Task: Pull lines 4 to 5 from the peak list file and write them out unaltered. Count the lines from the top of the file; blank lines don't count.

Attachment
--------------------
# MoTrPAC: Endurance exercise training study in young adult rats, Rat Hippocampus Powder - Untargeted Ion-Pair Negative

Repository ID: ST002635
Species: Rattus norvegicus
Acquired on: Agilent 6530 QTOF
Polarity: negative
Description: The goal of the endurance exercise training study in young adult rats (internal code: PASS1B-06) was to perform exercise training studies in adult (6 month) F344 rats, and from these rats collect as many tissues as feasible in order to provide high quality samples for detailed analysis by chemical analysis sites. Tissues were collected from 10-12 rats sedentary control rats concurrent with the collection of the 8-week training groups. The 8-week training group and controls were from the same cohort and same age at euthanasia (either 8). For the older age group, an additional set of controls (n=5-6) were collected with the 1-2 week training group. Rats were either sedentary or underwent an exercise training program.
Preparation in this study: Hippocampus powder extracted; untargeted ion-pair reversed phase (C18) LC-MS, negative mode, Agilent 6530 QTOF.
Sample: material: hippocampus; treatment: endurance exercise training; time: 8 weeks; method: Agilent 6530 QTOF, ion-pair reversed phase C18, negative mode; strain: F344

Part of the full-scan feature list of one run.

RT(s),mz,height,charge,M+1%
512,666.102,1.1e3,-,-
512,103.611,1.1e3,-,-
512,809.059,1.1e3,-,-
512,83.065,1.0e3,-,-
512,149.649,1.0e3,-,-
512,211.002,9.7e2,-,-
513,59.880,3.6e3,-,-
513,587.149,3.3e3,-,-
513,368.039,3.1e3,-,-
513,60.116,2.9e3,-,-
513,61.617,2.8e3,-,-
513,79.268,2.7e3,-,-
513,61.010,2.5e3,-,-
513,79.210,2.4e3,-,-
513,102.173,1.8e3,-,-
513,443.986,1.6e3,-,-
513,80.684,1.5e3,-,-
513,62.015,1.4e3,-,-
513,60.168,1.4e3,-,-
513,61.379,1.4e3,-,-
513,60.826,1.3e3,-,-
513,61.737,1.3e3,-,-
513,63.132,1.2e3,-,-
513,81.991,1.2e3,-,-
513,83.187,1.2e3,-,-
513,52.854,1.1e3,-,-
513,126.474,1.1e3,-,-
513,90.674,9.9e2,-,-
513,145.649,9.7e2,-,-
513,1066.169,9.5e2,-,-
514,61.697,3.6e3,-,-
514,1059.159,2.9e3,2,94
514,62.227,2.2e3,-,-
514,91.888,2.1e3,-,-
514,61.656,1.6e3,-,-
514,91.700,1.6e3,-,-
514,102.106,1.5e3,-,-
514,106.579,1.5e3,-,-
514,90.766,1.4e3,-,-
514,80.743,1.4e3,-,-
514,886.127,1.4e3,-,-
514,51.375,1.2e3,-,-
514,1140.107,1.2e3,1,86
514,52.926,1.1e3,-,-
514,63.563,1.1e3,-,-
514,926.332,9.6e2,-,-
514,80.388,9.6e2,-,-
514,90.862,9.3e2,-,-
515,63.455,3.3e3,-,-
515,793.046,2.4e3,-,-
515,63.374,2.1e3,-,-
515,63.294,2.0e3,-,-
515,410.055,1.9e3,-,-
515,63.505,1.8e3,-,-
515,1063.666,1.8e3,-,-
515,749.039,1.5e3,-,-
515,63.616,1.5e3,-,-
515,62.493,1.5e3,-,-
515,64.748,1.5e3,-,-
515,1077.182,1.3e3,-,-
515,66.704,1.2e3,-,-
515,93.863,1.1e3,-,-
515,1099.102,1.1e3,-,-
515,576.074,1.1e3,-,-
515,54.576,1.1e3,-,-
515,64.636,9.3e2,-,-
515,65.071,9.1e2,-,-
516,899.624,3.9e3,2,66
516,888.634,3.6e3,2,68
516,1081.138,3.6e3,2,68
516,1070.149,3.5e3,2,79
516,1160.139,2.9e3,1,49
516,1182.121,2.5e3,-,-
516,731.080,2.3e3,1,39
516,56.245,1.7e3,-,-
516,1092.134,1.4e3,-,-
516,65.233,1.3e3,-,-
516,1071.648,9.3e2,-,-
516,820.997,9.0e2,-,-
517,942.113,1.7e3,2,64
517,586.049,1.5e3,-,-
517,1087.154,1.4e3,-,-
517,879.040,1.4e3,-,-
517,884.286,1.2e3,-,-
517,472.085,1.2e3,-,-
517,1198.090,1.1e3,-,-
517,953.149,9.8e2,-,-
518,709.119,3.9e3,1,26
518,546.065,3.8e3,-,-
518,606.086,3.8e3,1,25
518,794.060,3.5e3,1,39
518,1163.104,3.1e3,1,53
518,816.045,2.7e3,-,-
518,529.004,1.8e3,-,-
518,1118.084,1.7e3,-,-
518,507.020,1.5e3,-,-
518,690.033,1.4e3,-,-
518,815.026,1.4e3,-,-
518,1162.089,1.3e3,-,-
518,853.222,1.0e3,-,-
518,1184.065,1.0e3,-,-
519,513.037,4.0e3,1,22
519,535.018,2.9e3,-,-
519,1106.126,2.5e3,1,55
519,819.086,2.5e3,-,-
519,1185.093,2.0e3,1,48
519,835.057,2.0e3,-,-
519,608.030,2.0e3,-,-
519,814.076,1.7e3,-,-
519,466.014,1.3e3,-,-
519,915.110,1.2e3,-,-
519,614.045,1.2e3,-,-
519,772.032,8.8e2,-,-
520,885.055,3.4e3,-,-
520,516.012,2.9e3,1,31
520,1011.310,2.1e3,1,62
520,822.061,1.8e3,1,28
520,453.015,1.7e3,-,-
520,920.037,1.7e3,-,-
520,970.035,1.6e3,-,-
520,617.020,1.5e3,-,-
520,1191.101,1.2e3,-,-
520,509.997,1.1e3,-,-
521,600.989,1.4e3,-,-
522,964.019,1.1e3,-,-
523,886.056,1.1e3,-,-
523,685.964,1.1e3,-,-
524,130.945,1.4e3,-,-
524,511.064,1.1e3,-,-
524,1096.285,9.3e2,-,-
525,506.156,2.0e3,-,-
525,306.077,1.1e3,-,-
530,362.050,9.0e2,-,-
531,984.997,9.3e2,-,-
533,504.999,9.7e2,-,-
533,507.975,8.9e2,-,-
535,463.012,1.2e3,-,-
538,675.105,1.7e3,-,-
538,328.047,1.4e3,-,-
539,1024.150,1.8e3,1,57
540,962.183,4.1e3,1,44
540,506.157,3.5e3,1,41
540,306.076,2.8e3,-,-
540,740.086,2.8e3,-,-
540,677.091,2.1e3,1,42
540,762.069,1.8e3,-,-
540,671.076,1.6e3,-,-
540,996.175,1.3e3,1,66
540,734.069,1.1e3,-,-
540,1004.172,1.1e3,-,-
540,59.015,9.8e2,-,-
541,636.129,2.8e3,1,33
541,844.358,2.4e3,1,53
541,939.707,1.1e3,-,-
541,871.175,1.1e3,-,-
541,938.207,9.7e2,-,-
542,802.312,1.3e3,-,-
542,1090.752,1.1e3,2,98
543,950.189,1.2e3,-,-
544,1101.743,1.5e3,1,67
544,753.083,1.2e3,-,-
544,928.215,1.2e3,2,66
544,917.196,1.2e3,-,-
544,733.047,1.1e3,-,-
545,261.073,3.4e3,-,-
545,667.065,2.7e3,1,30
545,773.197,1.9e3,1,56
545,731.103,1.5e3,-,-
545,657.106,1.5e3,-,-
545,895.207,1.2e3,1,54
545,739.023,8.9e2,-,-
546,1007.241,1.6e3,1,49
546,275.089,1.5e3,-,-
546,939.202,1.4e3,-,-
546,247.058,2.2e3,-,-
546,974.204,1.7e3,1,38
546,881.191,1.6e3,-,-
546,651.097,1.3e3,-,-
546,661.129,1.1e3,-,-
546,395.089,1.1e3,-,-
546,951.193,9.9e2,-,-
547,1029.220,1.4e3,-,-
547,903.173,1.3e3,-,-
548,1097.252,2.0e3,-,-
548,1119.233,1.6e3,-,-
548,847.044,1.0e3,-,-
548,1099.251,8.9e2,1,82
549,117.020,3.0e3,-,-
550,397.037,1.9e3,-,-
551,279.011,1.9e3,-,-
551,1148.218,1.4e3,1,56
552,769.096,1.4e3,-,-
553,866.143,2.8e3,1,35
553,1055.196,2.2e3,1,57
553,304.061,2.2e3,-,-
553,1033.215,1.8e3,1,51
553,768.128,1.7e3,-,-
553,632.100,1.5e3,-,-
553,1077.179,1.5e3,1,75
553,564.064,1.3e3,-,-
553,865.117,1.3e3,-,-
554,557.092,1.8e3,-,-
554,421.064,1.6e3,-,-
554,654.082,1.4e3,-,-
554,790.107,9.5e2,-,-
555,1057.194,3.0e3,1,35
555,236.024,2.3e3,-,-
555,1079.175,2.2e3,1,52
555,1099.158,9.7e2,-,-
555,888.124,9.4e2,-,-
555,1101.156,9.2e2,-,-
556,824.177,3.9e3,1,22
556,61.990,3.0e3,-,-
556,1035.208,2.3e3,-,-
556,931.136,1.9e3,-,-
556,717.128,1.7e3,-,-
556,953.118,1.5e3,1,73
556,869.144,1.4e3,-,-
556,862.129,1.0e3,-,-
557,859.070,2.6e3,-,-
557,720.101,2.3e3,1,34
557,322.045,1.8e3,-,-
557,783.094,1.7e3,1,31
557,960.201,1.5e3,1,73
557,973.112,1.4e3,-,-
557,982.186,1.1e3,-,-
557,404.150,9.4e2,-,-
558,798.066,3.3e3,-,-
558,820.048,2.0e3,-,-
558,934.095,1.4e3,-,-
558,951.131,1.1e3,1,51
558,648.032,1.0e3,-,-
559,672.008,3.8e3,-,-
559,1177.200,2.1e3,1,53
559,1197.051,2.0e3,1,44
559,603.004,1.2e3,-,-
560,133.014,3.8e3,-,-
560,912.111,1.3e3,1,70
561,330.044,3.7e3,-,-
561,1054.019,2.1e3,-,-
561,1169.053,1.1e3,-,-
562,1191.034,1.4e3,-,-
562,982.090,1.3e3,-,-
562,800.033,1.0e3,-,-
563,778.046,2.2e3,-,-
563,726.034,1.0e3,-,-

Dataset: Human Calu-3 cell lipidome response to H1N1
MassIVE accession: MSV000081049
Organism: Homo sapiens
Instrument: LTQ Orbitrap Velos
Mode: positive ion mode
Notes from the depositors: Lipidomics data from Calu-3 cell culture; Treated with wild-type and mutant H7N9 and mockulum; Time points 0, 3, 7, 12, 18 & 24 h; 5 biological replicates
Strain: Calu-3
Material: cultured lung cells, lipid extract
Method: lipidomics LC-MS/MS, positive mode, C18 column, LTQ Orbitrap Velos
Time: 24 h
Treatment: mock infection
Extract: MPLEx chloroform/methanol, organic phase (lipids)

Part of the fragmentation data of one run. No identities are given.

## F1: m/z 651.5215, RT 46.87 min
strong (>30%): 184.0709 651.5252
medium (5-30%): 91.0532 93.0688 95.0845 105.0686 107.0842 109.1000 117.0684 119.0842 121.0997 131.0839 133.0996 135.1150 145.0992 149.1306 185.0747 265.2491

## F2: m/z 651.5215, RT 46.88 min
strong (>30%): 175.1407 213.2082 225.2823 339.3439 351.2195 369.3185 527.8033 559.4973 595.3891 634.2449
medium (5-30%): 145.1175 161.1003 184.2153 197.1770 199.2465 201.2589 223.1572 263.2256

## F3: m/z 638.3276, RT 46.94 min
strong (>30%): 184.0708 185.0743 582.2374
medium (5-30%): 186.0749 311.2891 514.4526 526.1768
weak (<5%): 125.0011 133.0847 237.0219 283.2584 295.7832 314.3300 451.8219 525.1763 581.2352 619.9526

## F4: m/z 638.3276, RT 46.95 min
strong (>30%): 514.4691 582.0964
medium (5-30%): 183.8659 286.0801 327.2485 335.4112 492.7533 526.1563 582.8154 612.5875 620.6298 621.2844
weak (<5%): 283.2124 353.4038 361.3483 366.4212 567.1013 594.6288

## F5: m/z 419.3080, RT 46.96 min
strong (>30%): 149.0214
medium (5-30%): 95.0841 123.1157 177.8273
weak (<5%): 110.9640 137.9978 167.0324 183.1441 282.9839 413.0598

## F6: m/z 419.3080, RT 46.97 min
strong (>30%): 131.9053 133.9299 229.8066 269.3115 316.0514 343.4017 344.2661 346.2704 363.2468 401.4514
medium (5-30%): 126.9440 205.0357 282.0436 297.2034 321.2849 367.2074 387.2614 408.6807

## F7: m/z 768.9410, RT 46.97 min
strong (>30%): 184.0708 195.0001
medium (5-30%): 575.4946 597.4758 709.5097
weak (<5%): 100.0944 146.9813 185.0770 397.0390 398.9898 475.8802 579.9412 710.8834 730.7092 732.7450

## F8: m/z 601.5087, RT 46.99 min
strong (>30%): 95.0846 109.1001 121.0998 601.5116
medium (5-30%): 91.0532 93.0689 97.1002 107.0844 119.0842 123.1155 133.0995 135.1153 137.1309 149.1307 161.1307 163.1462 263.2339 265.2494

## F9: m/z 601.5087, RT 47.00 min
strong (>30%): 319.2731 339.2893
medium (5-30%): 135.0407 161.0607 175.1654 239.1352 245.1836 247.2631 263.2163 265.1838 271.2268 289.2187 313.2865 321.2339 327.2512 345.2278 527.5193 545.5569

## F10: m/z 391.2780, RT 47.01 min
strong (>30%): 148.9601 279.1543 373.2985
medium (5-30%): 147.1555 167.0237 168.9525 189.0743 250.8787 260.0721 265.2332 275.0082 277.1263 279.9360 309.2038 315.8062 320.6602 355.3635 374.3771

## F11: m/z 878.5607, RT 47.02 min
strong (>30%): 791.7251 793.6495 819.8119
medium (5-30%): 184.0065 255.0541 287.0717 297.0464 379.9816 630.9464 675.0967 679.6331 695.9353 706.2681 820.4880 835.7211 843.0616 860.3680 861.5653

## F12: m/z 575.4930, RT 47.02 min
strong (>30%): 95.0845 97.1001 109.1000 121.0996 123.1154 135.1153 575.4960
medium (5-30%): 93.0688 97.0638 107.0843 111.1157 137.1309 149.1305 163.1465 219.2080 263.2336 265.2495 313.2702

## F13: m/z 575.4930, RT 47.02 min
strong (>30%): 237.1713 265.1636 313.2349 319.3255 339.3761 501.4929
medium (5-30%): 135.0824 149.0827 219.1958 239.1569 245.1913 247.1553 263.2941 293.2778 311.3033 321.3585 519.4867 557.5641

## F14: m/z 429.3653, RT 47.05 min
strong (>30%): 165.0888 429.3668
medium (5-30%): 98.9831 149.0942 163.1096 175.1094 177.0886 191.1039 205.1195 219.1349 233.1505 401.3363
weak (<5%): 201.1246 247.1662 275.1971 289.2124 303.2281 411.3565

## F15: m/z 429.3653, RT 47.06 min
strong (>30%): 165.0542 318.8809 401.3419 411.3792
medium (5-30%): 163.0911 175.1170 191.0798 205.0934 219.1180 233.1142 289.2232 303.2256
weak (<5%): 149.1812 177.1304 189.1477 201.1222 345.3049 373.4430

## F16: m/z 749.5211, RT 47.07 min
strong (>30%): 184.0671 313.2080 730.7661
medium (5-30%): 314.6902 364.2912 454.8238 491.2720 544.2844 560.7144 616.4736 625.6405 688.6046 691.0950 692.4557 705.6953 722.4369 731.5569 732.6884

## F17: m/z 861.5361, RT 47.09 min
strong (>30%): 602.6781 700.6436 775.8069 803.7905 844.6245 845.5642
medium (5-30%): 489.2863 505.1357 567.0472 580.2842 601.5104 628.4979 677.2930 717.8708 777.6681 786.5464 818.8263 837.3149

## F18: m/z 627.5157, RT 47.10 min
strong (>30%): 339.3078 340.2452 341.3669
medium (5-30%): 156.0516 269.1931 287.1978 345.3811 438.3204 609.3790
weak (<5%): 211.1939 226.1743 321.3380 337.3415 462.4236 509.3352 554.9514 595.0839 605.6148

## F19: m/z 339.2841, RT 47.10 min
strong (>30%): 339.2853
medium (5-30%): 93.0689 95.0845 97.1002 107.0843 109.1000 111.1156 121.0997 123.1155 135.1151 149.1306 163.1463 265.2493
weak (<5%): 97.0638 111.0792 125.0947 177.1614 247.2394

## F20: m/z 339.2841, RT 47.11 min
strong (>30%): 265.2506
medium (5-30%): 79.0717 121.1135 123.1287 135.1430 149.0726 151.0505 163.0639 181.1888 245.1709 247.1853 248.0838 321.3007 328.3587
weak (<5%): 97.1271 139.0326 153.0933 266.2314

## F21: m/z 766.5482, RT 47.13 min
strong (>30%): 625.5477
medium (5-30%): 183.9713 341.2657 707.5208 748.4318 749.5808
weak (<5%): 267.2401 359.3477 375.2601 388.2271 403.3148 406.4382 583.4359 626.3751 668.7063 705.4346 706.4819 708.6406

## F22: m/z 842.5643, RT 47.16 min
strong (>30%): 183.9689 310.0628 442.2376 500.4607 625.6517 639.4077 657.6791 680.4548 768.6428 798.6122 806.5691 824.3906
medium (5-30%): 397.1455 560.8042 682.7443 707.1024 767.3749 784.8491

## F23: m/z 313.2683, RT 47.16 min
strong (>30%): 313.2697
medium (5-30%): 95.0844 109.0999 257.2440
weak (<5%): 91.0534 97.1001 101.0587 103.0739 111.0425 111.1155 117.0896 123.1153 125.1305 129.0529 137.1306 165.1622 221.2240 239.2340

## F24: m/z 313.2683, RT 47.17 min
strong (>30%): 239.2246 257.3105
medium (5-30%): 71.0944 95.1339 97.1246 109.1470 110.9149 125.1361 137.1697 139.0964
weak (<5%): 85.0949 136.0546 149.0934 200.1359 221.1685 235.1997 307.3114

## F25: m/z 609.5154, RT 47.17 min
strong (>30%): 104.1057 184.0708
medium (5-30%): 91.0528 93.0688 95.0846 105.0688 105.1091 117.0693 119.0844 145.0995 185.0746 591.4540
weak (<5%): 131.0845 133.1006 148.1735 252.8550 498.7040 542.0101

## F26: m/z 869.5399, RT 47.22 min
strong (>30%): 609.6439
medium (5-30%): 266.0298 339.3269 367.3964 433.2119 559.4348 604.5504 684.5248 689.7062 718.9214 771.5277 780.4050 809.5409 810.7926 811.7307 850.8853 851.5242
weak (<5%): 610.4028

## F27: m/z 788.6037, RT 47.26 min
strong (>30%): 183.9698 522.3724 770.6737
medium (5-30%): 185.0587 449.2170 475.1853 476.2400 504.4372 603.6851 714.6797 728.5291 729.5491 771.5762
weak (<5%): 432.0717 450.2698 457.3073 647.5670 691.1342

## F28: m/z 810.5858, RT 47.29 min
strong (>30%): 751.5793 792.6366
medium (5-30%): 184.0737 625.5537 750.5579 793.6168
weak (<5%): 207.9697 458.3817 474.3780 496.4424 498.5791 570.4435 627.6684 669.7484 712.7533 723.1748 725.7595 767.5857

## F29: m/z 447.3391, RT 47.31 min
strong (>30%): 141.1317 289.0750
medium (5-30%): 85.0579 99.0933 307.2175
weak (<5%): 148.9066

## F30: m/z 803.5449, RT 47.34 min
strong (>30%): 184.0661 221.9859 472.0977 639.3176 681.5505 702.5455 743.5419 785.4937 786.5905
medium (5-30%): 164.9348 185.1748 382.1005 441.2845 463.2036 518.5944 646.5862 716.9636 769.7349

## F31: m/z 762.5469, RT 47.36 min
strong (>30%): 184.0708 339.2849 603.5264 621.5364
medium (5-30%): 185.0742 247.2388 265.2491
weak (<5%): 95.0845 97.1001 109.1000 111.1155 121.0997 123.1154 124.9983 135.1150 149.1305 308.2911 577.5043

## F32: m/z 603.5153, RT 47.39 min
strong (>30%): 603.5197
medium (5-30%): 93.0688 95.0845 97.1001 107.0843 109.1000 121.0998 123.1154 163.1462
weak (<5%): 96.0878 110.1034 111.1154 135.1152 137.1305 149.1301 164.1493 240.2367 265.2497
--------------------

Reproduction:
Acquired on: Agilent 6530 QTOF
Polarity: negative